Zbigniew Karkowski

World as Will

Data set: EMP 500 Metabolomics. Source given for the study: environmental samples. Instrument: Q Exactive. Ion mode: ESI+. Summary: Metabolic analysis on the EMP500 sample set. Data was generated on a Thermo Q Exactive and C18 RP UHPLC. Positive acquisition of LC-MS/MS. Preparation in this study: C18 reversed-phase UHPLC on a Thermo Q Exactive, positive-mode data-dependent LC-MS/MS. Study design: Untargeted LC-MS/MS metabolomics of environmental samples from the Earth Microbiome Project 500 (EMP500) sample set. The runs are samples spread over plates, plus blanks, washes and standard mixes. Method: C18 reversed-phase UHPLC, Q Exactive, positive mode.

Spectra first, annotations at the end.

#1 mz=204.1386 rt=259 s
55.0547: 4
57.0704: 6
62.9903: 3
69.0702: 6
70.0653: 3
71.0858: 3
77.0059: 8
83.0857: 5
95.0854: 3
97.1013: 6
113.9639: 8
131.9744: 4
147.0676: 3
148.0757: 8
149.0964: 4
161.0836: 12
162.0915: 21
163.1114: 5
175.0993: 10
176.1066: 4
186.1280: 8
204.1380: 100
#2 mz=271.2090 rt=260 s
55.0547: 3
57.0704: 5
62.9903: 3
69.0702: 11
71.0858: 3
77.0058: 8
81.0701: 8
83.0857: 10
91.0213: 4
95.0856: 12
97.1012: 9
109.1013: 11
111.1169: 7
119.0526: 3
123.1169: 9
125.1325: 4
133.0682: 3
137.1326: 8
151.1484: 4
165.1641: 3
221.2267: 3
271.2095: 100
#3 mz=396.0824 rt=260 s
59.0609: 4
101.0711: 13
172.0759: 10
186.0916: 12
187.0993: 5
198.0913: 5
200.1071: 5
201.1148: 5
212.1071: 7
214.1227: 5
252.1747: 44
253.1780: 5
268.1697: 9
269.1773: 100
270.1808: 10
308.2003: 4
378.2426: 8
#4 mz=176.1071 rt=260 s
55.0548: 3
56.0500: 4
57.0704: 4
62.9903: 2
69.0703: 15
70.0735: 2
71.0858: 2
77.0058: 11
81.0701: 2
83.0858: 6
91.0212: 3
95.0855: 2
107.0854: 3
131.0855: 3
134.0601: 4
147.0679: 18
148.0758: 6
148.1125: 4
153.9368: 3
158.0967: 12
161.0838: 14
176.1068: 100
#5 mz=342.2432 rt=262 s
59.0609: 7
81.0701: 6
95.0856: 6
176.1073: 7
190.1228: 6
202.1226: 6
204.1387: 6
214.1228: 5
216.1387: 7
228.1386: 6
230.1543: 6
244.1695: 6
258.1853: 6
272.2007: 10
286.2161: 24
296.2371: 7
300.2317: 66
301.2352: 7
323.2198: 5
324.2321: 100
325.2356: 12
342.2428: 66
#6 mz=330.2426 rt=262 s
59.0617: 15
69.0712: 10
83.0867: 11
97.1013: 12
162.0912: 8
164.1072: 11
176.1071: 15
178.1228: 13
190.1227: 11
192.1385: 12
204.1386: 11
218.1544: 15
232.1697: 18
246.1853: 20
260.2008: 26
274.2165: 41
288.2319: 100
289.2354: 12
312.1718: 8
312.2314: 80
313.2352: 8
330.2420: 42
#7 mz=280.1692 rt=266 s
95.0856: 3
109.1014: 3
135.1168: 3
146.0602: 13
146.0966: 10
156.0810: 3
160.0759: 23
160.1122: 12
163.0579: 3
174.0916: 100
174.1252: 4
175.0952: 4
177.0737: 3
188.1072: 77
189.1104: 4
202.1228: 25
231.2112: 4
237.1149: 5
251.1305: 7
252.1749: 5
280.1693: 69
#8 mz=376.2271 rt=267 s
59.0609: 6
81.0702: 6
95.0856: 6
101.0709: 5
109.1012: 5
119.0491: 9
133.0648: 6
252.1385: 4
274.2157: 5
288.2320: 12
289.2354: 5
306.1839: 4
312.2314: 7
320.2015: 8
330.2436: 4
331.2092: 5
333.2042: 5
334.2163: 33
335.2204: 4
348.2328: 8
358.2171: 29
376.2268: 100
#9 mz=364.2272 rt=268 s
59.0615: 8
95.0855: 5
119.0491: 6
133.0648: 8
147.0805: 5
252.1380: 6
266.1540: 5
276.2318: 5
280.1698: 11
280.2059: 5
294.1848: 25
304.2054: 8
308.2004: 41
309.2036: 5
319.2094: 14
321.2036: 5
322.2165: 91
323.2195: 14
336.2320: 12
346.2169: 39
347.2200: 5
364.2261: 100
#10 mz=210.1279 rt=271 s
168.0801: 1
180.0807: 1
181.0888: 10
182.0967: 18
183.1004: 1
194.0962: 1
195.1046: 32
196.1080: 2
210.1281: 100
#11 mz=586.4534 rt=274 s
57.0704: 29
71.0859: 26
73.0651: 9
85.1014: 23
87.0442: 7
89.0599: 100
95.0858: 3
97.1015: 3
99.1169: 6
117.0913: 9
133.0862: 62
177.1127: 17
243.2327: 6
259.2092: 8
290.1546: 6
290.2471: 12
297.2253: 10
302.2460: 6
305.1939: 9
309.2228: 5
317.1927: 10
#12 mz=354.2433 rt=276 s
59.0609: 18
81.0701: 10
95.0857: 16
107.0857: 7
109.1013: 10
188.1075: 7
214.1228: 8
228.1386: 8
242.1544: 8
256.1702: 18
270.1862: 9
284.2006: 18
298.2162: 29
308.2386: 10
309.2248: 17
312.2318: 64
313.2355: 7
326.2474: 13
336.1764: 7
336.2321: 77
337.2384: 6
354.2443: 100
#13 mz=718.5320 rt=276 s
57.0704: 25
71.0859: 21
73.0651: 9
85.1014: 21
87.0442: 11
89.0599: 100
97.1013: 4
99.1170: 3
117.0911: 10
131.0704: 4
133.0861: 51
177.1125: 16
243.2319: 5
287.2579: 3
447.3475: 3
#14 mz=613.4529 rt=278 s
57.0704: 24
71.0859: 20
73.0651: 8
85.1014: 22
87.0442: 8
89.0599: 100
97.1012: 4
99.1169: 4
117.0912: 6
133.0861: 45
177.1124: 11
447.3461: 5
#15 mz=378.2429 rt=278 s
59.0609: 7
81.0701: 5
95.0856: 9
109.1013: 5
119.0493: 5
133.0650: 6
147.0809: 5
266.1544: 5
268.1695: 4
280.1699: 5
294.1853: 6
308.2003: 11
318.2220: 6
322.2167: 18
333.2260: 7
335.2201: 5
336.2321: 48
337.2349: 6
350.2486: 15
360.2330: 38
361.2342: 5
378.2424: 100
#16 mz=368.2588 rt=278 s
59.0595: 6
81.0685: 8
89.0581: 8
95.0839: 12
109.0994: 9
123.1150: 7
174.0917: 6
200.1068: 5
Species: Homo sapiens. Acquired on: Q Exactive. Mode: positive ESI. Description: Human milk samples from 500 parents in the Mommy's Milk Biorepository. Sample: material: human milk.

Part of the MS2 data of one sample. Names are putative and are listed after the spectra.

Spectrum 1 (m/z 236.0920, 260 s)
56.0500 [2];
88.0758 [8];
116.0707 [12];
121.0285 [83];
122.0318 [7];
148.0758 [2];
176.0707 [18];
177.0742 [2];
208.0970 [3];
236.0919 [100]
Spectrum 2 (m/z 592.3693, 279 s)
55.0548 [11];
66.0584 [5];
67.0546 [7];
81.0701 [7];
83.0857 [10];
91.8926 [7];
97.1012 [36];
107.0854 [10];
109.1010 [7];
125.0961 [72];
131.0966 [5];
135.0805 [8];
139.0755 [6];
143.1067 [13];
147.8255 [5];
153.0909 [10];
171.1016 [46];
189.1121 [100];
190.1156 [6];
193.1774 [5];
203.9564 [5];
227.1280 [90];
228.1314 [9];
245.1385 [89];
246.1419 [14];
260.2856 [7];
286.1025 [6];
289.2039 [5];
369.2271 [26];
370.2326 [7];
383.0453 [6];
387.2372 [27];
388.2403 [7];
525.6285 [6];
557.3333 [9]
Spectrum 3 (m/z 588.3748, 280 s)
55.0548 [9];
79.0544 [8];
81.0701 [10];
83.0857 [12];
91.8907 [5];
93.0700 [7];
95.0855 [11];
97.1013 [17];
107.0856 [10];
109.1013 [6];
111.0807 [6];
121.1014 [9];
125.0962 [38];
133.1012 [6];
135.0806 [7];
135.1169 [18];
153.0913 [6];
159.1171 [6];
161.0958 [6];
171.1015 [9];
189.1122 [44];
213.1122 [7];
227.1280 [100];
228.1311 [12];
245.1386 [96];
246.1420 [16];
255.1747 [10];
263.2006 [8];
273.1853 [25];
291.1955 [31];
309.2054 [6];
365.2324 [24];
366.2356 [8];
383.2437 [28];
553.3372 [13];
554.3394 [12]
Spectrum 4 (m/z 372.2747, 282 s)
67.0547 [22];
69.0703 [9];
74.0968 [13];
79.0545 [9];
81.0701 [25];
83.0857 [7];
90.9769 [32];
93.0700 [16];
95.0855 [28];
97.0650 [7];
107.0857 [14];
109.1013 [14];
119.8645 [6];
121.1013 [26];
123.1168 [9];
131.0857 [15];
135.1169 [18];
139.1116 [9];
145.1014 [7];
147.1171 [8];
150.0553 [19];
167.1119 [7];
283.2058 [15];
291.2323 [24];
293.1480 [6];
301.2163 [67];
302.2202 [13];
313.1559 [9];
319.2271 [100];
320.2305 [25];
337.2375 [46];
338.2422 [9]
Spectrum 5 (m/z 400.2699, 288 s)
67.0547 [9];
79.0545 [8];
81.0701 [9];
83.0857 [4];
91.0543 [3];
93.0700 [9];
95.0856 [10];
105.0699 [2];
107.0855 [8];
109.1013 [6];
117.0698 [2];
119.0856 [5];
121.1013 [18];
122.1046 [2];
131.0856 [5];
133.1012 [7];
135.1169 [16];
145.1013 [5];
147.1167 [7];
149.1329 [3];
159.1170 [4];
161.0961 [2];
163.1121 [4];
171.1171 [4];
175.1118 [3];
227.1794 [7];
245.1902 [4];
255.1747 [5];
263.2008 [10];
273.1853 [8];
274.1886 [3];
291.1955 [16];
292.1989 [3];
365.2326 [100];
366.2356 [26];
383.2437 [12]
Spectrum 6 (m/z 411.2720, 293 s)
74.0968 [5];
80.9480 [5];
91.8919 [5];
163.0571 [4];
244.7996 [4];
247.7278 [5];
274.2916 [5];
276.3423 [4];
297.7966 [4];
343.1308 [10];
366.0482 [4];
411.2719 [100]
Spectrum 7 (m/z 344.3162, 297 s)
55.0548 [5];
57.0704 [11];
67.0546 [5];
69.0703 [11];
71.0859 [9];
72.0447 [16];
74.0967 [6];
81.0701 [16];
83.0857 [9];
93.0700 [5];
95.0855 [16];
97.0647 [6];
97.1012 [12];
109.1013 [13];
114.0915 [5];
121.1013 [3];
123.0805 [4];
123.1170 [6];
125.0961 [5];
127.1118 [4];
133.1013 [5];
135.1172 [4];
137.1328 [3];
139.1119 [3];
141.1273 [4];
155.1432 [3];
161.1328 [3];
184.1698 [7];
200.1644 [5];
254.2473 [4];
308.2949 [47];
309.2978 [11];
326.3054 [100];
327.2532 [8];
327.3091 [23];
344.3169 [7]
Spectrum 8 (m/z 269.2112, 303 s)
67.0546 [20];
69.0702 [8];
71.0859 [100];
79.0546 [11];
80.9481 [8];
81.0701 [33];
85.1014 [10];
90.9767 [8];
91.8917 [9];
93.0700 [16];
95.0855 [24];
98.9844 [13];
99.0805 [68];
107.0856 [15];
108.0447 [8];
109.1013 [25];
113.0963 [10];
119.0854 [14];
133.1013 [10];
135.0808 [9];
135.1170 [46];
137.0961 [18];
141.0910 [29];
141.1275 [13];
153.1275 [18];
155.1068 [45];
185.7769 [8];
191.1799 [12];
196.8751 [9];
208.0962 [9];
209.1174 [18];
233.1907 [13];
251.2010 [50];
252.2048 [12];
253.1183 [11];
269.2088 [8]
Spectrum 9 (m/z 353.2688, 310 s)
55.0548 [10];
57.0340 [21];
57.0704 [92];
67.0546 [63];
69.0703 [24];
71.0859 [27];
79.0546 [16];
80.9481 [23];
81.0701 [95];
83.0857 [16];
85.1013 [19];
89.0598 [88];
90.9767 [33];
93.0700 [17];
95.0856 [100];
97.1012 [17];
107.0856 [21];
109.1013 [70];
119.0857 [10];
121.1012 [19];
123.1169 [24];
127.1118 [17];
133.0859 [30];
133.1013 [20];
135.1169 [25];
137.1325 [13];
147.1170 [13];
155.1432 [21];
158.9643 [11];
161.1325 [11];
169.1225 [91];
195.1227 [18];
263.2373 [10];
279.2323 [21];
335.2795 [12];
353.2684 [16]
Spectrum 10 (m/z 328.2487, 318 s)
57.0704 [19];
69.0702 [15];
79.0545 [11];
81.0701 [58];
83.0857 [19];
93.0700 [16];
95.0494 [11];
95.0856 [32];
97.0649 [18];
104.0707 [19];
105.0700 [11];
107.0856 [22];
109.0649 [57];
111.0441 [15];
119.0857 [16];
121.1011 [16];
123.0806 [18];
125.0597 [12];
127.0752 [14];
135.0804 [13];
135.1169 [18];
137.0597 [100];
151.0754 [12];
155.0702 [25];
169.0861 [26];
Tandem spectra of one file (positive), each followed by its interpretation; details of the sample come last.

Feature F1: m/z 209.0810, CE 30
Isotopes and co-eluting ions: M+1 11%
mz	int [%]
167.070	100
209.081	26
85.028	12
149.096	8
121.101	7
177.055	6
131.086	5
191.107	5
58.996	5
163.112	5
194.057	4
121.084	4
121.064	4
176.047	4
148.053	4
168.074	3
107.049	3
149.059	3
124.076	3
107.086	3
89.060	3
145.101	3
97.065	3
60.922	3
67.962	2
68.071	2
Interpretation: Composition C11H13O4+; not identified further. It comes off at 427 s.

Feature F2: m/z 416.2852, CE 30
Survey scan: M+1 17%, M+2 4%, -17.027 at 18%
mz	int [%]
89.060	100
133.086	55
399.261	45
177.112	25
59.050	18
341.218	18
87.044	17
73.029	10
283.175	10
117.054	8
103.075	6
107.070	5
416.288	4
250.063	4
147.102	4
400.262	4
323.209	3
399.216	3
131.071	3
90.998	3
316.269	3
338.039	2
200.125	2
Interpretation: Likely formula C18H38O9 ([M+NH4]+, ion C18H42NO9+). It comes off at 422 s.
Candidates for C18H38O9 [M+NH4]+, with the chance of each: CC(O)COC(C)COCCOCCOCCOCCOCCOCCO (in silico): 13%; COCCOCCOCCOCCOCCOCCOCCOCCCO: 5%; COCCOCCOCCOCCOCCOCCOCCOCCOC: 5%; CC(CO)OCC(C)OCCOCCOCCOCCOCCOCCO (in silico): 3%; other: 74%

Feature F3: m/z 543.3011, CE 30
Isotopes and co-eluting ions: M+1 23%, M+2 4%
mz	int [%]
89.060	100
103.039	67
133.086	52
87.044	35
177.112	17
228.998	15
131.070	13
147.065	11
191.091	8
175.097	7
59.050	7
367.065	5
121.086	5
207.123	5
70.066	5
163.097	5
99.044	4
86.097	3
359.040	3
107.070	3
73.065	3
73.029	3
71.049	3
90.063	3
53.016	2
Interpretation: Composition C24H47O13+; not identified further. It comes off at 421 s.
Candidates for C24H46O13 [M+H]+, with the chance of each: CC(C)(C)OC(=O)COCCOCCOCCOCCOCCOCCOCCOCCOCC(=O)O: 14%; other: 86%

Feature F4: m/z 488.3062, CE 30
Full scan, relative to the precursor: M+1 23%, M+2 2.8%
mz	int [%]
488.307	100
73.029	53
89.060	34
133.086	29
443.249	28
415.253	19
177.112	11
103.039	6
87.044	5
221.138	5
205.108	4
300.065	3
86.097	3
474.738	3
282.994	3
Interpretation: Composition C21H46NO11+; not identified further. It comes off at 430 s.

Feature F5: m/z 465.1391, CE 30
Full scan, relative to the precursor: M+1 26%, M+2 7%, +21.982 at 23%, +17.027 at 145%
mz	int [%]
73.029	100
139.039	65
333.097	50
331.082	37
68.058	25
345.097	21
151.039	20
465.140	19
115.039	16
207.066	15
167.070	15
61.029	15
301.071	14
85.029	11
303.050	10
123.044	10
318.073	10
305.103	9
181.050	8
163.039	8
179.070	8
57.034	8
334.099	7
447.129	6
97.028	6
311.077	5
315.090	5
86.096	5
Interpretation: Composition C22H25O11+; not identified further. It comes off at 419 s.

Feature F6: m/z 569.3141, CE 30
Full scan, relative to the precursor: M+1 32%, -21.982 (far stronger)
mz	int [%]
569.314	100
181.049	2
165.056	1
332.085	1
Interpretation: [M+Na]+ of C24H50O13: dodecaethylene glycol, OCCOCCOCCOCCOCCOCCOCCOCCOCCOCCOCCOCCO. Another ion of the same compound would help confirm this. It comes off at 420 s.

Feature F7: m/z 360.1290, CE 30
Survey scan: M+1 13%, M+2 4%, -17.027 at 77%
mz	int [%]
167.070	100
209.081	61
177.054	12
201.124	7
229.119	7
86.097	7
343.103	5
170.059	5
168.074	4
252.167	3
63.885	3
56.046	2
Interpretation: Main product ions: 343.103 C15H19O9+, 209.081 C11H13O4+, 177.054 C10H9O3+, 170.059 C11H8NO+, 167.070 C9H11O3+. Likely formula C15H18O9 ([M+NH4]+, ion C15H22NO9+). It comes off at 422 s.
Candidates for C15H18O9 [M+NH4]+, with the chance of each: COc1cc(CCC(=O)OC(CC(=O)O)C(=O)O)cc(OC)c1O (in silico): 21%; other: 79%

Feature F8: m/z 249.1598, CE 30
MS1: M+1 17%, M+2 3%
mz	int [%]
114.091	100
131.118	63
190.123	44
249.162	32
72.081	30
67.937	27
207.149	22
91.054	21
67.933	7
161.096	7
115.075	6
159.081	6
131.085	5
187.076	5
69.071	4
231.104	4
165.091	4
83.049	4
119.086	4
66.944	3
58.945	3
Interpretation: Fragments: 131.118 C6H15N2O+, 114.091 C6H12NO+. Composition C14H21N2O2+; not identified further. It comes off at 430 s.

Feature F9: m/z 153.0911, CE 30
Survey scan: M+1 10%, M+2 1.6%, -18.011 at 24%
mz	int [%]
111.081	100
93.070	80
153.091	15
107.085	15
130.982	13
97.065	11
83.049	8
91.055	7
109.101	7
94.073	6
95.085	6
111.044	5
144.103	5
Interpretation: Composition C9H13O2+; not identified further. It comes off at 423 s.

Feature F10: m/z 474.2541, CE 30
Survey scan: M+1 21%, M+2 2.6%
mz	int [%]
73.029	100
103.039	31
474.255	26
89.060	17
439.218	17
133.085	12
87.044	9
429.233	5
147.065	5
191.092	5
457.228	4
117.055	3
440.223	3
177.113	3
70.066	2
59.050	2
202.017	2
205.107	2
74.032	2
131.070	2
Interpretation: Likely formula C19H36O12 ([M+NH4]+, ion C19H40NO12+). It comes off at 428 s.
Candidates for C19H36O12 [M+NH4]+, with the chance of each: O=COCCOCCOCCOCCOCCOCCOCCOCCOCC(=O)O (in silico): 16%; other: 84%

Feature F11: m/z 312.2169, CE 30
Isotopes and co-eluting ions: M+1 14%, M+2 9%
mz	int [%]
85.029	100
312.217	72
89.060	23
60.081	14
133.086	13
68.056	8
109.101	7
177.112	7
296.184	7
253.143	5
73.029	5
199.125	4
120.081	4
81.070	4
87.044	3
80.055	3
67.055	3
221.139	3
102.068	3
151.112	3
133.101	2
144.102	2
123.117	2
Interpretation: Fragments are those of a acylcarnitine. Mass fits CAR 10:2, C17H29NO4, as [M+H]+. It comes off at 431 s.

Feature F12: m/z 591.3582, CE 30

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Staalplaat's 1998 release of World as Will (the title is taken from Schopenhauer's famous philosophical work) comes as an anomaly in the output of its two collaborators. Zbigniew Karkowski and Tetsuo Furudate are most well-known for their electronic performances, but for this release they have collaborated on two fully composed orchestral works, played here by the Gothenburg Symphony Orchestra. Karkowski and Furudate continue a tradition most closely connected with Greek composer Iannis Xenakis (one of Karkowski's teachers and primary influences), where the orchestra creates a strange and bewildering sound world, far removed from most concert halls. The longer of the two pieces presented here, "Consolidated World," opens with thunderous drum beats, with the orchestra creating eerie drones that eventually overtake the drums. Augmented by an array of percussionists, the orchestra blends sirens, brass alarms, wailing voices, and other unidentifiable sounds. The authors' work in electronics is evident in some of their constructions, which sometimes sound like overlapped tape loops. "Floating World" is a piece for strings, starting with a cello line slowly rising to meet a constant tone without vibrato, then dissolving into a complex cacophony once the two lines meet. Xenakis' influence is in evidence here, but both pieces have lives of their own, and show that even after the orchestral advances of the serial composers, there is still interesting and challenging work written for orchestras today.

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